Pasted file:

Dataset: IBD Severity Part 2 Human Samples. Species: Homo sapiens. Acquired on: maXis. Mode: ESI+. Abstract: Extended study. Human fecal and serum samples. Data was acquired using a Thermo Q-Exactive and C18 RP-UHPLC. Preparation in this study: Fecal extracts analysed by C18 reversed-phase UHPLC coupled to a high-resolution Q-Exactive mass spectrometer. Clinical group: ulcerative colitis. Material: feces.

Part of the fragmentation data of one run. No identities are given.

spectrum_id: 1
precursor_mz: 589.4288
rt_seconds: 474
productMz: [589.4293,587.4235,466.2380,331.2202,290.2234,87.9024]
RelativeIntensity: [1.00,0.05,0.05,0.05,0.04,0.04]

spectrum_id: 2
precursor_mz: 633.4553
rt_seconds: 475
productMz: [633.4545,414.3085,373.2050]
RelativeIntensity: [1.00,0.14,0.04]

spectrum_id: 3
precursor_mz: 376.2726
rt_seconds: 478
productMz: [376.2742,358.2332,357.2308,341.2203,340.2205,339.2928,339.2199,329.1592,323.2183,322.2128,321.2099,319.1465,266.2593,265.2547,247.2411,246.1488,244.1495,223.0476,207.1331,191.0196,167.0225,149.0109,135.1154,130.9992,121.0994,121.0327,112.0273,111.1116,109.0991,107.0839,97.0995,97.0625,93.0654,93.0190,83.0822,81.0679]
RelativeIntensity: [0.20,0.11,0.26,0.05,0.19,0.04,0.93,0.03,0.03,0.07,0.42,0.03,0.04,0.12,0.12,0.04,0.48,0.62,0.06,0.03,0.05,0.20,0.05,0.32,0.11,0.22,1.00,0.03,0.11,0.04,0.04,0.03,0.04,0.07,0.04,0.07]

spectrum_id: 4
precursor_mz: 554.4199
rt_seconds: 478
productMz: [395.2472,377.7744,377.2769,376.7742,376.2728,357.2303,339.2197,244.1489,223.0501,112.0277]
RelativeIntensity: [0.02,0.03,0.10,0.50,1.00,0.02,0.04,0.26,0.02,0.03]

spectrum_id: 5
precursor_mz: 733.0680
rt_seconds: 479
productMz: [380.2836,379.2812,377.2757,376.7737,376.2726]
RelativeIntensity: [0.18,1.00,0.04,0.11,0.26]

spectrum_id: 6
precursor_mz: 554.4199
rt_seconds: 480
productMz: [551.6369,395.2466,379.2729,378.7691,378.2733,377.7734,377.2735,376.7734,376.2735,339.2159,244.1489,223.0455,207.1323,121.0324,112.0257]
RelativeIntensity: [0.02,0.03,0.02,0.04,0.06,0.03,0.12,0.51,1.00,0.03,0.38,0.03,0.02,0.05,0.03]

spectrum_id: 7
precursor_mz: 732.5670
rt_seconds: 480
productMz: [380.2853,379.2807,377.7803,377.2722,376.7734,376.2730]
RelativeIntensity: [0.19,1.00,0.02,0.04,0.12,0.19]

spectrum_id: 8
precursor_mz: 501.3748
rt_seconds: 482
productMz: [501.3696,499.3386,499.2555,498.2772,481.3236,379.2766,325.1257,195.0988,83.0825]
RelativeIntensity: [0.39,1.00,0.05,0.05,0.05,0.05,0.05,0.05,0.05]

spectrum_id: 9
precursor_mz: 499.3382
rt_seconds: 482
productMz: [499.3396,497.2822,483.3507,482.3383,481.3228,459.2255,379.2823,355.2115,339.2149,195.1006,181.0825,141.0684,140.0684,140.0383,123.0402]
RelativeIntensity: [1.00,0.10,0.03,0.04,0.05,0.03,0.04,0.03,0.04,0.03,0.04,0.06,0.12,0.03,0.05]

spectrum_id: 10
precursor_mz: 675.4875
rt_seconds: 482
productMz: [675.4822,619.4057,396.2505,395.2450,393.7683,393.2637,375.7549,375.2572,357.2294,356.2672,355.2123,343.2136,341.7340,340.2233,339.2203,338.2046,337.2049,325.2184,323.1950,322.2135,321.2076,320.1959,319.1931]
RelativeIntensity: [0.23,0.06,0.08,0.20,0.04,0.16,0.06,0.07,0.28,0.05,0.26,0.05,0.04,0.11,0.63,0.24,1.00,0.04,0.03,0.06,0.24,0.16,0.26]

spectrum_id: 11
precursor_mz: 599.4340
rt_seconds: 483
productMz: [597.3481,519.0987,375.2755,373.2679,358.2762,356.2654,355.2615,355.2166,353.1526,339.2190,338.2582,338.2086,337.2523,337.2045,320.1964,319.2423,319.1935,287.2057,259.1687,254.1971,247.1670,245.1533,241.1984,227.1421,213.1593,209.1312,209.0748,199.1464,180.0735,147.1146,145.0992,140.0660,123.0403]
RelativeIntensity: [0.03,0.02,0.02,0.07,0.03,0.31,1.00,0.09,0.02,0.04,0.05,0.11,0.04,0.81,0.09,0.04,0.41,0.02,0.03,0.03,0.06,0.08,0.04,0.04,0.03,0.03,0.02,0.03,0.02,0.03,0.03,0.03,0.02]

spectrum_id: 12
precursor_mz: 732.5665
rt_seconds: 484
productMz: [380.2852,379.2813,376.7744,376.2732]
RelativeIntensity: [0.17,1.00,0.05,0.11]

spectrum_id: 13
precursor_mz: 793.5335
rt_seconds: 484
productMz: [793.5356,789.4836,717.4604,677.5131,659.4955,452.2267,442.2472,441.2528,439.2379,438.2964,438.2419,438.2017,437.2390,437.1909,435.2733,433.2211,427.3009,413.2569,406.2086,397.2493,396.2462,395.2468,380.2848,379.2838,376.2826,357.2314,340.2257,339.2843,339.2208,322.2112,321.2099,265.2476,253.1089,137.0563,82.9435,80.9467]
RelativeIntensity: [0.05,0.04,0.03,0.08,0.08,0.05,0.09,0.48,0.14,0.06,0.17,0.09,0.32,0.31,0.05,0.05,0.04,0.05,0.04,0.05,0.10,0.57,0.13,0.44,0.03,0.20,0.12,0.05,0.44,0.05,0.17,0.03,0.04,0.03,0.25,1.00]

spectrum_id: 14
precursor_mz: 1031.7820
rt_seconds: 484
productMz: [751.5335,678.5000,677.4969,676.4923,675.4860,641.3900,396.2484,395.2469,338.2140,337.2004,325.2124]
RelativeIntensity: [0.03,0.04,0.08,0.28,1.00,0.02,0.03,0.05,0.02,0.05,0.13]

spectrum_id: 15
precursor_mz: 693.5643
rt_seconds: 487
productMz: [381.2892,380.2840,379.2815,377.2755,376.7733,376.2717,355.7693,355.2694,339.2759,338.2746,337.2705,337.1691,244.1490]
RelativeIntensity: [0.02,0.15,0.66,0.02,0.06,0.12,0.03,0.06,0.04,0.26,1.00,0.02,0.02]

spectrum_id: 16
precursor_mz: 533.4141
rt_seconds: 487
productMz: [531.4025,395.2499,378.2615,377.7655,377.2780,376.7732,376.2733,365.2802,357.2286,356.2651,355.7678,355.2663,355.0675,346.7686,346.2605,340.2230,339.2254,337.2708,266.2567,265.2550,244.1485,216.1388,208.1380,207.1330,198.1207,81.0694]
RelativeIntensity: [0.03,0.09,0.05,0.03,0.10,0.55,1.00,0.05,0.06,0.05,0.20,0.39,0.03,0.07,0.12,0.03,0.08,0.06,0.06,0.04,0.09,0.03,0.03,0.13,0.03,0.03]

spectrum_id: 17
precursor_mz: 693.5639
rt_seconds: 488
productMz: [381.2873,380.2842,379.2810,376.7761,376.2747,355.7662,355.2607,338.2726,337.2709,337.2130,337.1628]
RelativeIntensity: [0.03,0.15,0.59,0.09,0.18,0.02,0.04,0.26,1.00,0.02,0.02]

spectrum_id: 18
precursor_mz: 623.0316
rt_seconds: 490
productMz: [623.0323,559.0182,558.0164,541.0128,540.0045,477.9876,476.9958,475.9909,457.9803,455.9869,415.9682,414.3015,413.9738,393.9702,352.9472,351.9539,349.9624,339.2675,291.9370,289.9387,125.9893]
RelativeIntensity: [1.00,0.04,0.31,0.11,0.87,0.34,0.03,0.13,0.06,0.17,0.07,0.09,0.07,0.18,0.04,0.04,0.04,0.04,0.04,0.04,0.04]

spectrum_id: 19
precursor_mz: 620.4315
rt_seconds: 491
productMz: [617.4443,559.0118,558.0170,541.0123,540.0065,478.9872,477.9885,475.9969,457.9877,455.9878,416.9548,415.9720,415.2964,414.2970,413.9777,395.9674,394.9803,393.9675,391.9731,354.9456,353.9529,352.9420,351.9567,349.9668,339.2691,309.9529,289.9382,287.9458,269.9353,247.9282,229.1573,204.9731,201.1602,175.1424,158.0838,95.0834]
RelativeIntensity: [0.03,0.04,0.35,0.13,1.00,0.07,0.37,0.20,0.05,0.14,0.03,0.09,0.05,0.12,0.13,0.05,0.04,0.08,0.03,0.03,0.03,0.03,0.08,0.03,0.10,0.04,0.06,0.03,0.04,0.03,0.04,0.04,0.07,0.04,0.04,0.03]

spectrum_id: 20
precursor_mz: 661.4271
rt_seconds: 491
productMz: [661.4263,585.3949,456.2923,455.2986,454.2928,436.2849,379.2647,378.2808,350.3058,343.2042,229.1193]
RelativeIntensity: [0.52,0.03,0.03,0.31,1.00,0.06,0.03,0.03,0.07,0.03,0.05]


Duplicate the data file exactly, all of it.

Dataset: IBD Severity Part 2 Human Samples. Species: Homo sapiens. Acquired on: maXis. Mode: ESI+. Abstract: Extended study. Human fecal and serum samples. Data was acquired using a Thermo Q-Exactive and C18 RP-UHPLC. Preparation in this study: Fecal extracts analysed by C18 reversed-phase UHPLC coupled to a high-resolution Q-Exactive mass spectrometer. Clinical group: ulcerative colitis. Material: feces.

Part of the fragmentation data of one run. No identities are given.

spectrum_id: 1
precursor_mz: 589.4288
rt_seconds: 474
productMz: [589.4293,587.4235,466.2380,331.2202,290.2234,87.9024]
RelativeIntensity: [1.00,0.05,0.05,0.05,0.04,0.04]

spectrum_id: 2
precursor_mz: 633.4553
rt_seconds: 475
productMz: [633.4545,414.3085,373.2050]
RelativeIntensity: [1.00,0.14,0.04]

spectrum_id: 3
precursor_mz: 376.2726
rt_seconds: 478
productMz: [376.2742,358.2332,357.2308,341.2203,340.2205,339.2928,339.2199,329.1592,323.2183,322.2128,321.2099,319.1465,266.2593,265.2547,247.2411,246.1488,244.1495,223.0476,207.1331,191.0196,167.0225,149.0109,135.1154,130.9992,121.0994,121.0327,112.0273,111.1116,109.0991,107.0839,97.0995,97.0625,93.0654,93.0190,83.0822,81.0679]
RelativeIntensity: [0.20,0.11,0.26,0.05,0.19,0.04,0.93,0.03,0.03,0.07,0.42,0.03,0.04,0.12,0.12,0.04,0.48,0.62,0.06,0.03,0.05,0.20,0.05,0.32,0.11,0.22,1.00,0.03,0.11,0.04,0.04,0.03,0.04,0.07,0.04,0.07]

spectrum_id: 4
precursor_mz: 554.4199
rt_seconds: 478
productMz: [395.2472,377.7744,377.2769,376.7742,376.2728,357.2303,339.2197,244.1489,223.0501,112.0277]
RelativeIntensity: [0.02,0.03,0.10,0.50,1.00,0.02,0.04,0.26,0.02,0.03]

spectrum_id: 5
precursor_mz: 733.0680
rt_seconds: 479
productMz: [380.2836,379.2812,377.2757,376.7737,376.2726]
RelativeIntensity: [0.18,1.00,0.04,0.11,0.26]

spectrum_id: 6
precursor_mz: 554.4199
rt_seconds: 480
productMz: [551.6369,395.2466,379.2729,378.7691,378.2733,377.7734,377.2735,376.7734,376.2735,339.2159,244.1489,223.0455,207.1323,121.0324,112.0257]
RelativeIntensity: [0.02,0.03,0.02,0.04,0.06,0.03,0.12,0.51,1.00,0.03,0.38,0.03,0.02,0.05,0.03]

spectrum_id: 7
precursor_mz: 732.5670
rt_seconds: 480
productMz: [380.2853,379.2807,377.7803,377.2722,376.7734,376.2730]
RelativeIntensity: [0.19,1.00,0.02,0.04,0.12,0.19]

spectrum_id: 8
precursor_mz: 501.3748
rt_seconds: 482
productMz: [501.3696,499.3386,499.2555,498.2772,481.3236,379.2766,325.1257,195.0988,83.0825]
RelativeIntensity: [0.39,1.00,0.05,0.05,0.05,0.05,0.05,0.05,0.05]

spectrum_id: 9
precursor_mz: 499.3382
rt_seconds: 482
productMz: [499.3396,497.2822,483.3507,482.3383,481.3228,459.2255,379.2823,355.2115,339.2149,195.1006,181.0825,141.0684,140.0684,140.0383,123.0402]
RelativeIntensity: [1.00,0.10,0.03,0.04,0.05,0.03,0.04,0.03,0.04,0.03,0.04,0.06,0.12,0.03,0.05]

spectrum_id: 10
precursor_mz: 675.4875
rt_seconds: 482
productMz: [675.4822,619.4057,396.2505,395.2450,393.7683,393.2637,375.7549,375.2572,357.2294,356.2672,355.2123,343.2136,341.7340,340.2233,339.2203,338.2046,337.2049,325.2184,323.1950,322.2135,321.2076,320.1959,319.1931]
RelativeIntensity: [0.23,0.06,0.08,0.20,0.04,0.16,0.06,0.07,0.28,0.05,0.26,0.05,0.04,0.11,0.63,0.24,1.00,0.04,0.03,0.06,0.24,0.16,0.26]

spectrum_id: 11
precursor_mz: 599.4340
rt_seconds: 483
productMz: [597.3481,519.0987,375.2755,373.2679,358.2762,356.2654,355.2615,355.2166,353.1526,339.2190,338.2582,338.2086,337.2523,337.2045,320.1964,319.2423,319.1935,287.2057,259.1687,254.1971,247.1670,245.1533,241.1984,227.1421,213.1593,209.1312,209.0748,199.1464,180.0735,147.1146,145.0992,140.0660,123.0403]
RelativeIntensity: [0.03,0.02,0.02,0.07,0.03,0.31,1.00,0.09,0.02,0.04,0.05,0.11,0.04,0.81,0.09,0.04,0.41,0.02,0.03,0.03,0.06,0.08,0.04,0.04,0.03,0.03,0.02,0.03,0.02,0.03,0.03,0.03,0.02]

spectrum_id: 12
precursor_mz: 732.5665
rt_seconds: 484
productMz: [380.2852,379.2813,376.7744,376.2732]
RelativeIntensity: [0.17,1.00,0.05,0.11]

spectrum_id: 13
precursor_mz: 793.5335
rt_seconds: 484
productMz: [793.5356,789.4836,717.4604,677.5131,659.4955,452.2267,442.2472,441.2528,439.2379,438.2964,438.2419,438.2017,437.2390,437.1909,435.2733,433.2211,427.3009,413.2569,406.2086,397.2493,396.2462,395.2468,380.2848,379.2838,376.2826,357.2314,340.2257,339.2843,339.2208,322.2112,321.2099,265.2476,253.1089,137.0563,82.9435,80.9467]
RelativeIntensity: [0.05,0.04,0.03,0.08,0.08,0.05,0.09,0.48,0.14,0.06,0.17,0.09,0.32,0.31,0.05,0.05,0.04,0.05,0.04,0.05,0.10,0.57,0.13,0.44,0.03,0.20,0.12,0.05,0.44,0.05,0.17,0.03,0.04,0.03,0.25,1.00]

spectrum_id: 14
precursor_mz: 1031.7820
rt_seconds: 484
productMz: [751.5335,678.5000,677.4969,676.4923,675.4860,641.3900,396.2484,395.2469,338.2140,337.2004,325.2124]
RelativeIntensity: [0.03,0.04,0.08,0.28,1.00,0.02,0.03,0.05,0.02,0.05,0.13]

spectrum_id: 15
precursor_mz: 693.5643
rt_seconds: 487
productMz: [381.2892,380.2840,379.2815,377.2755,376.7733,376.2717,355.7693,355.2694,339.2759,338.2746,337.2705,337.1691,244.1490]
RelativeIntensity: [0.02,0.15,0.66,0.02,0.06,0.12,0.03,0.06,0.04,0.26,1.00,0.02,0.02]

spectrum_id: 16
precursor_mz: 533.4141
rt_seconds: 487
productMz: [531.4025,395.2499,378.2615,377.7655,377.2780,376.7732,376.2733,365.2802,357.2286,356.2651,355.7678,355.2663,355.0675,346.7686,346.2605,340.2230,339.2254,337.2708,266.2567,265.2550,244.1485,216.1388,208.1380,207.1330,198.1207,81.0694]
RelativeIntensity: [0.03,0.09,0.05,0.03,0.10,0.55,1.00,0.05,0.06,0.05,0.20,0.39,0.03,0.07,0.12,0.03,0.08,0.06,0.06,0.04,0.09,0.03,0.03,0.13,0.03,0.03]

spectrum_id: 17
precursor_mz: 693.5639
rt_seconds: 488
productMz: [381.2873,380.2842,379.2810,376.7761,376.2747,355.7662,355.2607,338.2726,337.2709,337.2130,337.1628]
RelativeIntensity: [0.03,0.15,0.59,0.09,0.18,0.02,0.04,0.26,1.00,0.02,0.02]

spectrum_id: 18
precursor_mz: 623.0316
rt_seconds: 490
productMz: [623.0323,559.0182,558.0164,541.0128,540.0045,477.9876,476.9958,475.9909,457.9803,455.9869,415.9682,414.3015,413.9738,393.9702,352.9472,351.9539,349.9624,339.2675,291.9370,289.9387,125.9893]
RelativeIntensity: [1.00,0.04,0.31,0.11,0.87,0.34,0.03,0.13,0.06,0.17,0.07,0.09,0.07,0.18,0.04,0.04,0.04,0.04,0.04,0.04,0.04]

spectrum_id: 19
precursor_mz: 620.4315
rt_seconds: 491
productMz: [617.4443,559.0118,558.0170,541.0123,540.0065,478.9872,477.9885,475.9969,457.9877,455.9878,416.9548,415.9720,415.2964,414.2970,413.9777,395.9674,394.9803,393.9675,391.9731,354.9456,353.9529,352.9420,351.9567,349.9668,339.2691,309.9529,289.9382,287.9458,269.9353,247.9282,229.1573,204.9731,201.1602,175.1424,158.0838,95.0834]
RelativeIntensity: [0.03,0.04,0.35,0.13,1.00,0.07,0.37,0.20,0.05,0.14,0.03,0.09,0.05,0.12,0.13,0.05,0.04,0.08,0.03,0.03,0.03,0.03,0.08,0.03,0.10,0.04,0.06,0.03,0.04,0.03,0.04,0.04,0.07,0.04,0.04,0.03]

spectrum_id: 20
precursor_mz: 661.4271
rt_seconds: 491
productMz: [661.4263,585.3949,456.2923,455.2986,454.2928,436.2849,379.2647,378.2808,350.3058,343.2042,229.1193]
RelativeIntensity: [0.52,0.03,0.03,0.31,1.00,0.06,0.03,0.03,0.07,0.03,0.05]